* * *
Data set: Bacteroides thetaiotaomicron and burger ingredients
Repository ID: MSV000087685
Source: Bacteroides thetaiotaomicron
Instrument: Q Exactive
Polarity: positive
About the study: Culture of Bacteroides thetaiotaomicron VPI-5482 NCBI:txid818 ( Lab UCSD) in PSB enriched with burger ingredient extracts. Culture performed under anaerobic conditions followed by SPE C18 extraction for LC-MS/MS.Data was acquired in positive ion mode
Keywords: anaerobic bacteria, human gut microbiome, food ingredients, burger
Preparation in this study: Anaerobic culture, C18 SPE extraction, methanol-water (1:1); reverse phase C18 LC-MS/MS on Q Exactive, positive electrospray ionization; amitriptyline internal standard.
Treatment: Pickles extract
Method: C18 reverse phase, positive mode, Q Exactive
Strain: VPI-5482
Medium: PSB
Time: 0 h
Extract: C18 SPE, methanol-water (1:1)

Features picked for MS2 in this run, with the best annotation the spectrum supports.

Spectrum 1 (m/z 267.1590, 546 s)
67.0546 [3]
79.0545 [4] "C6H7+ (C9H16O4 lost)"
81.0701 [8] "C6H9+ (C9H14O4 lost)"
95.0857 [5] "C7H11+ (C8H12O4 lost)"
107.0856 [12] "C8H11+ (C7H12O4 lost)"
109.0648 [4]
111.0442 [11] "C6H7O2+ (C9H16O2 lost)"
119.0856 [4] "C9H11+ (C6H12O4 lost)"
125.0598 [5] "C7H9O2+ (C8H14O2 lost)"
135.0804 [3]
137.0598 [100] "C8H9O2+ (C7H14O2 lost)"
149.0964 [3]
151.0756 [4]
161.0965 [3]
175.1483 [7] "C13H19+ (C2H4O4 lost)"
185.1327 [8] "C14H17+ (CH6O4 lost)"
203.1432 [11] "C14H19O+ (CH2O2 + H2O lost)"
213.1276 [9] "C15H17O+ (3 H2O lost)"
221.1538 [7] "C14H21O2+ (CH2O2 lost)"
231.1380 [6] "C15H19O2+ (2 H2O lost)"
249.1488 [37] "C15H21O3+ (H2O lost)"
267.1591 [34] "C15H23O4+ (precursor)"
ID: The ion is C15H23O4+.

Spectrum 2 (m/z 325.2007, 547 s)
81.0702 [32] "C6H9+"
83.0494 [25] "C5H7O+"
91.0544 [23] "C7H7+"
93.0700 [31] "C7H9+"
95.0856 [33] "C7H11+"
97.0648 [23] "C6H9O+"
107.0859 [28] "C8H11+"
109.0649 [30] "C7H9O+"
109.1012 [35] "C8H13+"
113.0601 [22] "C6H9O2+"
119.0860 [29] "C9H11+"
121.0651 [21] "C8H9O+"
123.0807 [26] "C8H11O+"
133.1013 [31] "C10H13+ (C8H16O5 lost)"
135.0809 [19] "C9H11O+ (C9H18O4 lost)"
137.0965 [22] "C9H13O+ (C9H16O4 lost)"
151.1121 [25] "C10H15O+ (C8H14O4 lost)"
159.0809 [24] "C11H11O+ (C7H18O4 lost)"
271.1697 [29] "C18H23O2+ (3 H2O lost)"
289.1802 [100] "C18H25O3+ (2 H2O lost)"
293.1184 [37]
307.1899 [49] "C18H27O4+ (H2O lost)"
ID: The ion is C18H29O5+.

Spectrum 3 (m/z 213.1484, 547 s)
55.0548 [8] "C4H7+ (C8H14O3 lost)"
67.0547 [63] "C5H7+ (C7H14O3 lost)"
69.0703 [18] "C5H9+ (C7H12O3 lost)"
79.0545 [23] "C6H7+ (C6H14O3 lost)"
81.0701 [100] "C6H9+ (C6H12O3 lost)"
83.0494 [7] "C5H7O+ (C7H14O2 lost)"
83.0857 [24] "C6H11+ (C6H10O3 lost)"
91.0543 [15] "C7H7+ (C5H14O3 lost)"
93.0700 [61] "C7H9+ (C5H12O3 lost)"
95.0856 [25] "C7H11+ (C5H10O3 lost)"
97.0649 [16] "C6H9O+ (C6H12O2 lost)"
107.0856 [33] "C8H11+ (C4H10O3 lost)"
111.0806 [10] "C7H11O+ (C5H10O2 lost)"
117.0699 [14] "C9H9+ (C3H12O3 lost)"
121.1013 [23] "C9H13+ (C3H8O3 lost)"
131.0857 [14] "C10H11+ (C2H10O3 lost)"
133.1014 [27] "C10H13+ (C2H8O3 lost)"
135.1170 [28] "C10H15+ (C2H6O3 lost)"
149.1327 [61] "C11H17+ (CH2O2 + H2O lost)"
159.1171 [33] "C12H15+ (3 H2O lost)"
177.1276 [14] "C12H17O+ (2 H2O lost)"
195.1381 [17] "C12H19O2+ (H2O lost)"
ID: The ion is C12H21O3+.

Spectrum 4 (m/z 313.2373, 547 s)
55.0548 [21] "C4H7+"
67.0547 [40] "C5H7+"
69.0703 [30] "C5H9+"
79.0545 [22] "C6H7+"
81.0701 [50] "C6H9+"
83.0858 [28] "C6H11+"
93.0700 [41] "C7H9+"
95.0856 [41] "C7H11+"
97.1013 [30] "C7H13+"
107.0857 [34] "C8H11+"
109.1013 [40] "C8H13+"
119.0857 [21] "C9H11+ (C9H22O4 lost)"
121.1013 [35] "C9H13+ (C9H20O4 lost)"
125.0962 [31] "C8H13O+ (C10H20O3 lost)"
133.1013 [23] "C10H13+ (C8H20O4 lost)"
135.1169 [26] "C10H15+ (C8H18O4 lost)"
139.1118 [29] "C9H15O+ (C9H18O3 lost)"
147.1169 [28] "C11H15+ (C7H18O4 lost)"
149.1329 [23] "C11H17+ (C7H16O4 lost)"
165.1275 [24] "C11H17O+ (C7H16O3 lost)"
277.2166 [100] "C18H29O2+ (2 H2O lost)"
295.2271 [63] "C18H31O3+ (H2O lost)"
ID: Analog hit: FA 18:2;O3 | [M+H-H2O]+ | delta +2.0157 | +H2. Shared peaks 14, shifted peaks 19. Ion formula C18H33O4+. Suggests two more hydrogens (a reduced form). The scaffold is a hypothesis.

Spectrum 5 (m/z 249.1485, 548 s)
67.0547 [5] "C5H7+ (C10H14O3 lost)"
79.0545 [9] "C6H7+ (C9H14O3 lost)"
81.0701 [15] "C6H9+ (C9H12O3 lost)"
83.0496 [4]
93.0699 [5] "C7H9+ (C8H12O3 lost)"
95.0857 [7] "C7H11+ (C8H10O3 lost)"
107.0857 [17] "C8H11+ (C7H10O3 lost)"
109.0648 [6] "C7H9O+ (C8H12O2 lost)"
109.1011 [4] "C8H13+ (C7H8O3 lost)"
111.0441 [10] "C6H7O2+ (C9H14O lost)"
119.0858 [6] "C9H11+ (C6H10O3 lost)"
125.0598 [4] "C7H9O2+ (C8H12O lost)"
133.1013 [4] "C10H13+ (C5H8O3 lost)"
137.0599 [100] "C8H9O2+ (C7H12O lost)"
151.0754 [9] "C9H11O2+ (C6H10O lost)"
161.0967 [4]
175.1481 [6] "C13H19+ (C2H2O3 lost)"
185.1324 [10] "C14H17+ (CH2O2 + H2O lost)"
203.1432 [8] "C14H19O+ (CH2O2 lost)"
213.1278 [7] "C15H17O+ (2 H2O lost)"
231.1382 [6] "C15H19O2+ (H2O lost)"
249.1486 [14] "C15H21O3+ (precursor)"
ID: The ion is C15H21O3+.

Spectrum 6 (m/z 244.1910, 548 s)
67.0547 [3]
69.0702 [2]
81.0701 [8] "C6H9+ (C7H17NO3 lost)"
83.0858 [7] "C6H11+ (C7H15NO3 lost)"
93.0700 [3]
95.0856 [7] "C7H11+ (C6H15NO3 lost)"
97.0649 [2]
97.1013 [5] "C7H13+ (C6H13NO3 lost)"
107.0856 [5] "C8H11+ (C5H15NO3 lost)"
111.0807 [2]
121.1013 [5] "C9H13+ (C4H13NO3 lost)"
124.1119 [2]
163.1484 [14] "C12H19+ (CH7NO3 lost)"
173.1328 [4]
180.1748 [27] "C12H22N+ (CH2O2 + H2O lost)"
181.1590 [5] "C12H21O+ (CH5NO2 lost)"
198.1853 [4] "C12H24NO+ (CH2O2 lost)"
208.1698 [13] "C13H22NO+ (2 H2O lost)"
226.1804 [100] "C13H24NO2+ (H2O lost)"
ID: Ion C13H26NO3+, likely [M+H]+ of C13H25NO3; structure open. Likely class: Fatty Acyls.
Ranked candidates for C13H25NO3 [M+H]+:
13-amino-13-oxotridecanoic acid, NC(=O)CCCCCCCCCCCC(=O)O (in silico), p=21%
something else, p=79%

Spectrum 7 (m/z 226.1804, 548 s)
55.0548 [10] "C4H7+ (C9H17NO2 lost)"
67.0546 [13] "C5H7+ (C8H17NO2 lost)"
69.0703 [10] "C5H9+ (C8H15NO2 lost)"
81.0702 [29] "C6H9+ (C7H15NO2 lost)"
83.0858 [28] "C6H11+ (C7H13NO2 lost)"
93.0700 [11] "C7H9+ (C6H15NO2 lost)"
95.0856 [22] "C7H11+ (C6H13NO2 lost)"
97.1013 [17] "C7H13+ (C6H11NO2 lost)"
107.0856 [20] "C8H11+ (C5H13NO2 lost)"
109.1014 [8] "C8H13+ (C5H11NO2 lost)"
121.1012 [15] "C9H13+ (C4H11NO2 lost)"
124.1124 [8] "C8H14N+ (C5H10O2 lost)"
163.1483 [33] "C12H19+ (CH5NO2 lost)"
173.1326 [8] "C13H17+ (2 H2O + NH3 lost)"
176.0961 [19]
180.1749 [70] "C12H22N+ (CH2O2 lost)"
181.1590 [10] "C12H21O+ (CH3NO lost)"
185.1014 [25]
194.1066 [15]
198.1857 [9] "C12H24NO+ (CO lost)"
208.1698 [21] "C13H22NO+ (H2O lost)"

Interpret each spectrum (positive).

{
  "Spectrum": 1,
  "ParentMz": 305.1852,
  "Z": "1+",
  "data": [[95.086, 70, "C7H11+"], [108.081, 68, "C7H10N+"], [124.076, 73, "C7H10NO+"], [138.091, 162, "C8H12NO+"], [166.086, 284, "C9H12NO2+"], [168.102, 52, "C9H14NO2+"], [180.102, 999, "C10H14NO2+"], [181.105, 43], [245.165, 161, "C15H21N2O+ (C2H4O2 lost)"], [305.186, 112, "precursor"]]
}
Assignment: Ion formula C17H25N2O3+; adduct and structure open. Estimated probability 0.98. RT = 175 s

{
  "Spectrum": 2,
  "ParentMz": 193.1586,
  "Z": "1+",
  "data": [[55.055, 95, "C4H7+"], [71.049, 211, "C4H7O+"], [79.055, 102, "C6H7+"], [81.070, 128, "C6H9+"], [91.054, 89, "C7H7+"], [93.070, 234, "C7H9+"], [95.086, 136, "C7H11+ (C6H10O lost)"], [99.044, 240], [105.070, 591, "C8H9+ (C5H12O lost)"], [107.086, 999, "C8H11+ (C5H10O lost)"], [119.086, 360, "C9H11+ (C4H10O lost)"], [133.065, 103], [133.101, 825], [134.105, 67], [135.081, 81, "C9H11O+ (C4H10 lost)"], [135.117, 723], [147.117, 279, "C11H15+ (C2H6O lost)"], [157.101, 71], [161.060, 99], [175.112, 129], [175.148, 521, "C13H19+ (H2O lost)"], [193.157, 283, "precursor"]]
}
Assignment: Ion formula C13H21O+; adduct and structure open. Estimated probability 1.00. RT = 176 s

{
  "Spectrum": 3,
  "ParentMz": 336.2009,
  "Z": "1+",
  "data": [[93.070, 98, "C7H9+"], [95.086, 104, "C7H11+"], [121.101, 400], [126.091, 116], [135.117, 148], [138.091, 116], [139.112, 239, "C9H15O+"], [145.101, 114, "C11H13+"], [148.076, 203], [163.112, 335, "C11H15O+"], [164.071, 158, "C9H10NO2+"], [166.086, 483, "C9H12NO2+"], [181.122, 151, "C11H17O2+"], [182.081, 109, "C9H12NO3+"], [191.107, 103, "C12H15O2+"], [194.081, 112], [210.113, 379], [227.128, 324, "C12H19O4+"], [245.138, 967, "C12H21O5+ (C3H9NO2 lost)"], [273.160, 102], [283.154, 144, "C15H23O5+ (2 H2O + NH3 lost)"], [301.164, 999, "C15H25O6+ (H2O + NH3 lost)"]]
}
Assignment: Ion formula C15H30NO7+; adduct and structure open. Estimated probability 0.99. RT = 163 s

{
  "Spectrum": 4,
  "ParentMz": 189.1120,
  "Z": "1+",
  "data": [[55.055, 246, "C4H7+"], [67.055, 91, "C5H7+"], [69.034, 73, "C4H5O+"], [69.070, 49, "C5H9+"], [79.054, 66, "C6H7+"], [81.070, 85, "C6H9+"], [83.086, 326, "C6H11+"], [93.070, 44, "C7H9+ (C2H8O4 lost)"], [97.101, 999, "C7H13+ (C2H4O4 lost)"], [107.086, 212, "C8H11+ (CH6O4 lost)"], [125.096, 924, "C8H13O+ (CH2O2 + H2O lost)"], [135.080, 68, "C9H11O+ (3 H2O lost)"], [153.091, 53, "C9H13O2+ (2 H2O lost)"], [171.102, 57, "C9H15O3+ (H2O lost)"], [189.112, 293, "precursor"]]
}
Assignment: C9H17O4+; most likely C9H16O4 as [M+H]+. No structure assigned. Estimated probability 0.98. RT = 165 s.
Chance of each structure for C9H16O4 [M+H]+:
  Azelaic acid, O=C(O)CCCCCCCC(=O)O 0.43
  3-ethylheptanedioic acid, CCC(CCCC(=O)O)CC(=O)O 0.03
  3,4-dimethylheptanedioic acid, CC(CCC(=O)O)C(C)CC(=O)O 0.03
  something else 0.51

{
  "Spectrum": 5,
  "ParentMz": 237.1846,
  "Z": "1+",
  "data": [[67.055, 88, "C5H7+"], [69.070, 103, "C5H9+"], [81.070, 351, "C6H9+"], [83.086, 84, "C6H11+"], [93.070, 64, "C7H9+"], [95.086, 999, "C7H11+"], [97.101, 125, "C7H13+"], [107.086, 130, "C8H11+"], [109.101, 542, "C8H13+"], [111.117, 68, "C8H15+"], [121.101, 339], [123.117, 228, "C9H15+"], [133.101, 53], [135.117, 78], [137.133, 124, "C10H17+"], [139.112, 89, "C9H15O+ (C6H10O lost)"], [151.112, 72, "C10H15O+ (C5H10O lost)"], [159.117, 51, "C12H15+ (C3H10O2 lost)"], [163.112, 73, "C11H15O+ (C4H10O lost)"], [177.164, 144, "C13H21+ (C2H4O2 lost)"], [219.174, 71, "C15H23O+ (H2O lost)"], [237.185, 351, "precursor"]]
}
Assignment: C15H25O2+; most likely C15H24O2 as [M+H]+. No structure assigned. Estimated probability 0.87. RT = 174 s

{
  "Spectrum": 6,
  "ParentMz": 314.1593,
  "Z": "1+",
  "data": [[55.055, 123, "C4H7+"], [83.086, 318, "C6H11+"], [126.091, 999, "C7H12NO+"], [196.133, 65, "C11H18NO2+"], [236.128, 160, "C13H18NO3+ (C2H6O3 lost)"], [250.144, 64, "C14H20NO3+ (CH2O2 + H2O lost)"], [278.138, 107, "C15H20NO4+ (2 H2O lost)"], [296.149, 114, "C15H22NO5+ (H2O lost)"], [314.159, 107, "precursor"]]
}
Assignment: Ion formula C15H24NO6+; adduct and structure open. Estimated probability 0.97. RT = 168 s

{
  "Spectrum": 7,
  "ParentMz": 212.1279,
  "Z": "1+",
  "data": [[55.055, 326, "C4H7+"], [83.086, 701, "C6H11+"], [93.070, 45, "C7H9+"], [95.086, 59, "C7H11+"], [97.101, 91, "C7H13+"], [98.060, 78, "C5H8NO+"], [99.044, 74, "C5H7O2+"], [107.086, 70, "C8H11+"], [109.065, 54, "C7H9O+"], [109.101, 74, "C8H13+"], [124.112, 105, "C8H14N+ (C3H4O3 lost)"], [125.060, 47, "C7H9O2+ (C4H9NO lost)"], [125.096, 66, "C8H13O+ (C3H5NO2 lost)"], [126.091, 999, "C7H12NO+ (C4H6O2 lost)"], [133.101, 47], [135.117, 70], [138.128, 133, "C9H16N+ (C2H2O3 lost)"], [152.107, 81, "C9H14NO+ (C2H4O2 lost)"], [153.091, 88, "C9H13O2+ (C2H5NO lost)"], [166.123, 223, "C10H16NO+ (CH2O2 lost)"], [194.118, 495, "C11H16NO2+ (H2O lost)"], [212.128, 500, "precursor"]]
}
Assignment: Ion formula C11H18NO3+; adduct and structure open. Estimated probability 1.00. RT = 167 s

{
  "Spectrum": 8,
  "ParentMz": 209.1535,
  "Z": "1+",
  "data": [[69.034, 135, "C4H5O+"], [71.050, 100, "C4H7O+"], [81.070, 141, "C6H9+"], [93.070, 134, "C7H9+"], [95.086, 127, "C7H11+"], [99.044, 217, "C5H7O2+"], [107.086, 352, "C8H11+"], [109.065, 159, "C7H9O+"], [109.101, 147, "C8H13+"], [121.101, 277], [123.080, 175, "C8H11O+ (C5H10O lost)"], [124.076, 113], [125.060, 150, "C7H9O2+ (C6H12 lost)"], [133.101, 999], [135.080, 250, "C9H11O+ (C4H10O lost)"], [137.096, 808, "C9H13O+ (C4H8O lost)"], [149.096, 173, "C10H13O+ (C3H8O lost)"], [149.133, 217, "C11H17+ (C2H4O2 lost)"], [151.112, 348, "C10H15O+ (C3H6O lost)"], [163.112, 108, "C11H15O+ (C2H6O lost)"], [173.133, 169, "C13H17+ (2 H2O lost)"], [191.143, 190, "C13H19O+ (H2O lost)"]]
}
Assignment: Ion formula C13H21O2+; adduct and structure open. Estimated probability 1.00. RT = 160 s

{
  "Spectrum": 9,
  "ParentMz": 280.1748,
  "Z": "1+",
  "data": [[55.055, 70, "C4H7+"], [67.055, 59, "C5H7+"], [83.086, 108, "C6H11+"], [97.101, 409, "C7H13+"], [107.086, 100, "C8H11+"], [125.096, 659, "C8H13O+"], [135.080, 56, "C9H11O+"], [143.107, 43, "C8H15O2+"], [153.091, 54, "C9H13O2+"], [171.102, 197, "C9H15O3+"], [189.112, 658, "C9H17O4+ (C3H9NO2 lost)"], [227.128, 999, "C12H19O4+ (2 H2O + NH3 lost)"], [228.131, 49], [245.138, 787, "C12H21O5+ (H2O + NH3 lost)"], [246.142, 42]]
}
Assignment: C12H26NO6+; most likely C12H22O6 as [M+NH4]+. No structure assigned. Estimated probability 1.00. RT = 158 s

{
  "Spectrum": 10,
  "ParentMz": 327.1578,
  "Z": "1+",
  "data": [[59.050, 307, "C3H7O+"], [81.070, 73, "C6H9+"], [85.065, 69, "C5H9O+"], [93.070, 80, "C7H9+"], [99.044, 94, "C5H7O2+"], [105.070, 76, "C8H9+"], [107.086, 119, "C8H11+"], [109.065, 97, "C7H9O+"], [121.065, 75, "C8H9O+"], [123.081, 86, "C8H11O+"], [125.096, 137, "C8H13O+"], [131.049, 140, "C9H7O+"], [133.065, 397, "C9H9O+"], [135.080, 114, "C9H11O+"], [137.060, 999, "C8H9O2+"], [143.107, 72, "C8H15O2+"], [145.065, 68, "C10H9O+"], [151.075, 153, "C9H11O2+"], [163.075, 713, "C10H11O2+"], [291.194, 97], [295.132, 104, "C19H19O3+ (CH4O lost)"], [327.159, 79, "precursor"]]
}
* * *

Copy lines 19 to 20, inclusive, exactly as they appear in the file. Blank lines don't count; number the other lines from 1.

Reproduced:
81.0701 [8] "C6H9+ (C9H14O4 lost)"
95.0857 [5] "C7H11+ (C8H12O4 lost)"